HARARE, July 15 — Group Five, the South African construction company contracted by the Zimbabwe government to rehabilitate and expand some of the country’s major highways, says it will have
completed the road works by mid-December.

The group is rehabilitating 828 kilometres of roads from Harare to Mutare, southeast of here, and Harare to Plumtree to the southwest.

The company’s project director, Ham Coetzee, told the Zimbabwean Parliamentary Committee on Transport and Infrastructure Development here Monday that a total of 712 km had to date been completed.

“We are targeting to complete all road works by mid-December,” he said, adding that there had been delays in implementation of the project towards the end of last year due to late payment of funds by the Development Bank of South Africa.

He said the project, which included the construction of nine toll plazas, cost 200 million US dollars, with the plazas accounting for 27 million USD. “The toll plazas are fully solar-powered and are not connected to Zesa (Zimbabwe Electricity Supply Authority) power lines but they are a bit expensive,” he said.

“Within three years, the additional cost would balance with what it would have cost to have Zesa lines connected.”

Coetzee said about 150 km of the roads required total rehabilitation while 250 km would be widened with the remainder requiring being resurfaced and repaired. The roads the company were working on, he said, would have a lifespan of up to 10 years.

Coetzee said the South African company had tried its best to empower locals through employment creation as well as sub-contracting local companies to do the road works. The bulk of the material used for the construction was bought locally, except for 80 per cent of the bitumen used for road surfacing which was imported from South Africa as it was not readily available locally.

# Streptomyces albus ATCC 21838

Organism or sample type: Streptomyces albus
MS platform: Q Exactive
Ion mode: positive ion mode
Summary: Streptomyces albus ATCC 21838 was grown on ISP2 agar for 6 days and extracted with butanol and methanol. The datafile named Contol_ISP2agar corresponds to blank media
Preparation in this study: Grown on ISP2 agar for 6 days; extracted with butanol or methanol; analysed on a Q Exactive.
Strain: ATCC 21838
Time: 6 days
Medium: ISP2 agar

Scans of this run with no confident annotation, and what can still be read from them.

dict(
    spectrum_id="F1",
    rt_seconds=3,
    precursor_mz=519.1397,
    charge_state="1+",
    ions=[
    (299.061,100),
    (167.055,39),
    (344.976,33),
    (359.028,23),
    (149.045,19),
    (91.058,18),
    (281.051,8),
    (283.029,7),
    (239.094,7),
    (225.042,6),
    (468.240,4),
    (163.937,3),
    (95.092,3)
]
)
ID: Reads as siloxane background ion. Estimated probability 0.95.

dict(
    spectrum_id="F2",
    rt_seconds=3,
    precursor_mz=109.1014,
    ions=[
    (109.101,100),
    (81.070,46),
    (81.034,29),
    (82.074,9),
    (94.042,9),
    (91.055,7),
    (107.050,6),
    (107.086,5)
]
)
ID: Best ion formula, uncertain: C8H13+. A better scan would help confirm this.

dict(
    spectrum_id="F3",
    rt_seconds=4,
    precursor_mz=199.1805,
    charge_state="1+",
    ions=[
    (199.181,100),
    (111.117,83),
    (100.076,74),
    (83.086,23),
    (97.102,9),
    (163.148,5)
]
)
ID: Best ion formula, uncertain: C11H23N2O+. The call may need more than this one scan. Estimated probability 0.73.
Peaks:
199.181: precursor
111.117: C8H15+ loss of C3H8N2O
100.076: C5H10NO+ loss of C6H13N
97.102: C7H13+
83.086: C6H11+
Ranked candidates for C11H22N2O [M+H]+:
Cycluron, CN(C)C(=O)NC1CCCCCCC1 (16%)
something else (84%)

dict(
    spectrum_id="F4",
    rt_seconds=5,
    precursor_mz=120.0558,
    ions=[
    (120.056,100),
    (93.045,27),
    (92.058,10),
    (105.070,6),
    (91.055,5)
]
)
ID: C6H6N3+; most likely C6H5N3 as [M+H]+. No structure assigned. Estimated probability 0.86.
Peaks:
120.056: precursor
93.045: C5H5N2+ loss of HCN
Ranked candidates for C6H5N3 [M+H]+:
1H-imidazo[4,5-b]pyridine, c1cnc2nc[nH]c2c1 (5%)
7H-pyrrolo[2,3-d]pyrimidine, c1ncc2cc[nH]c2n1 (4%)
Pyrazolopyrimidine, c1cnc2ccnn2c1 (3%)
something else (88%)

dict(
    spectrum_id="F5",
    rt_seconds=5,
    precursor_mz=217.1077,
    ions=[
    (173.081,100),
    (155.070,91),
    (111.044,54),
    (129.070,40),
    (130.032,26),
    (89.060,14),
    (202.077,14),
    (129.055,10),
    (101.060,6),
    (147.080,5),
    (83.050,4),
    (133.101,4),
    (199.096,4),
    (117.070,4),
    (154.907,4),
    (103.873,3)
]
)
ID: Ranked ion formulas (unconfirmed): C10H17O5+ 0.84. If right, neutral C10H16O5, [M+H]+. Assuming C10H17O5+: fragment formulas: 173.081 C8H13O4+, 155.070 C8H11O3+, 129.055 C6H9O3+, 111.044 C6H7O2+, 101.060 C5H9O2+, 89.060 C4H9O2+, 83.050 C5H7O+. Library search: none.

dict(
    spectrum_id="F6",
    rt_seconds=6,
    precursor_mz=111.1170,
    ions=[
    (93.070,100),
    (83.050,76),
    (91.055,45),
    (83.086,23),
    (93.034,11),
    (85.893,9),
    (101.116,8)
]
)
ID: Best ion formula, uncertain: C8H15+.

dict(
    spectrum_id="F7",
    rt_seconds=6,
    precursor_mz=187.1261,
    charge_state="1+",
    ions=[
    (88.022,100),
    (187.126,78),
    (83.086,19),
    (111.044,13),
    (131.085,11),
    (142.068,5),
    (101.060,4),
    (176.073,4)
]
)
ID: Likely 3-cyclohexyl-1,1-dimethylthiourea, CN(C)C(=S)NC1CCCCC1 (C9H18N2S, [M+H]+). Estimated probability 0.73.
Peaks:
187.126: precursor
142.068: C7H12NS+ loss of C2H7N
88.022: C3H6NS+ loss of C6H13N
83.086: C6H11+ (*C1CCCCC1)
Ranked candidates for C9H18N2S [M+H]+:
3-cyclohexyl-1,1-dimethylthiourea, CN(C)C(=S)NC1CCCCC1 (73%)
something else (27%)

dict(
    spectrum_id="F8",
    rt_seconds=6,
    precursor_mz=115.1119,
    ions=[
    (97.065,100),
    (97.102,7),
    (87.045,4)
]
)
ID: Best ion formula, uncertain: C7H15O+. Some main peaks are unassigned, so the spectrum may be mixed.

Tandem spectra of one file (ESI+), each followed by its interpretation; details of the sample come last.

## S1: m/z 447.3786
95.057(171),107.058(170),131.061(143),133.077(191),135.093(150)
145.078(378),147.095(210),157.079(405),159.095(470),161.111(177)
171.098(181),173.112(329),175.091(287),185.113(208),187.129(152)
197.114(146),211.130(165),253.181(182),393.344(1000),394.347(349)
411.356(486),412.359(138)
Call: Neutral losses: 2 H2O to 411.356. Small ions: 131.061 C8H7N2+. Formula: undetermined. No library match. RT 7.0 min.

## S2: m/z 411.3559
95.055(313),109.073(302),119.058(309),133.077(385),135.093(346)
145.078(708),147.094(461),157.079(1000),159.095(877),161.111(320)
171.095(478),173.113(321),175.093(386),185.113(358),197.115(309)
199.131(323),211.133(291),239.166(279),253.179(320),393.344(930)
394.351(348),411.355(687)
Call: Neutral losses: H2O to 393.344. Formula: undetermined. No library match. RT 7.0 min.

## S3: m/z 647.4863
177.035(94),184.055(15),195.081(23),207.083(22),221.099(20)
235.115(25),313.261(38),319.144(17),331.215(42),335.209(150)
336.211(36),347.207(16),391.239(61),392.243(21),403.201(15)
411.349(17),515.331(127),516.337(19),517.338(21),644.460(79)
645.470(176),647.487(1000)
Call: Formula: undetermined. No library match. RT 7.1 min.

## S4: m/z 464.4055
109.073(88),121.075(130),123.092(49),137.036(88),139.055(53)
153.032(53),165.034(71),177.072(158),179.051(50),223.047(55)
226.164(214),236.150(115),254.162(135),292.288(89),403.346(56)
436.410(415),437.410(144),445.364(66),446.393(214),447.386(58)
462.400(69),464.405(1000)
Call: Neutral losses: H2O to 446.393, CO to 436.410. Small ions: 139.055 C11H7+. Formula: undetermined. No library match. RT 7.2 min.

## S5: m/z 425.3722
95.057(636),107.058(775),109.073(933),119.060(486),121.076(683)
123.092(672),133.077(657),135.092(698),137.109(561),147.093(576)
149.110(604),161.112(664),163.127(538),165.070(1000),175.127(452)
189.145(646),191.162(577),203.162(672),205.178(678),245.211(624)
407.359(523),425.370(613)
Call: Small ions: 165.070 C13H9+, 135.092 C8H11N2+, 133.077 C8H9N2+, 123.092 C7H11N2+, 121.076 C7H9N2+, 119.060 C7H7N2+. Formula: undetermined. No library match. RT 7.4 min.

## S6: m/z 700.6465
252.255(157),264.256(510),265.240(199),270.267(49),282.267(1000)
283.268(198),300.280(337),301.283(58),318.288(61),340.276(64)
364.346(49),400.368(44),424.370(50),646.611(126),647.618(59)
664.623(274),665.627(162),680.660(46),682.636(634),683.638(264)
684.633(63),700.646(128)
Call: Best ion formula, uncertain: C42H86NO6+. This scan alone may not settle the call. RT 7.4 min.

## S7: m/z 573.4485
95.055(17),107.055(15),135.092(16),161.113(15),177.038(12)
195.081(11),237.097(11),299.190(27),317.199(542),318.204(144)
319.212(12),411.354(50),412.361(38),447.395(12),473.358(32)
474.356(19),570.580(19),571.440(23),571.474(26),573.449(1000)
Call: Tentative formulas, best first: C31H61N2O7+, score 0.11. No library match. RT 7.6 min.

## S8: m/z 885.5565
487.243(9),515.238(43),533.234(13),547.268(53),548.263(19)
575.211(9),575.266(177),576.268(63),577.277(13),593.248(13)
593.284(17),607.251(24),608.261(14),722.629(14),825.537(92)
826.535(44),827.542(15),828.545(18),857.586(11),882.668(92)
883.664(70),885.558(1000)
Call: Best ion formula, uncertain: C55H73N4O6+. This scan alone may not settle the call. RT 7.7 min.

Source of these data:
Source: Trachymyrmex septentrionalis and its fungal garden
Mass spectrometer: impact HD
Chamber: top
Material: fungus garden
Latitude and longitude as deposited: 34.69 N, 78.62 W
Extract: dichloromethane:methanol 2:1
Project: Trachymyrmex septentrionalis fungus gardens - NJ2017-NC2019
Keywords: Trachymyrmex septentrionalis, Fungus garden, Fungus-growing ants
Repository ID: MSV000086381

Group Five has employed 1,078 people on the project, with only nine being South Africans, Coetzee told the committee. He said the firm had since established an office in Zimbabwe as it sought to strengthen its relations with the government.

“We are here to partner with the government of Zimbabwe and not to make a quick buck,” he said when asked if the company was in the country to make quick money and leave.

Coetzee said the company was making a profit of between three to four per cent on the project.

Meanwhile, the MPs questioned why Group 5 had put in place many stopping points along the roads it was rehabilitating which inconvenienced travellers.

Coetzee said they could not construct detours as these would balloon the project costs.

The cold weather was also delaying progress as it was not ideal for resurfacing, for which minimum temperatures of 25 degrees Celsius are required.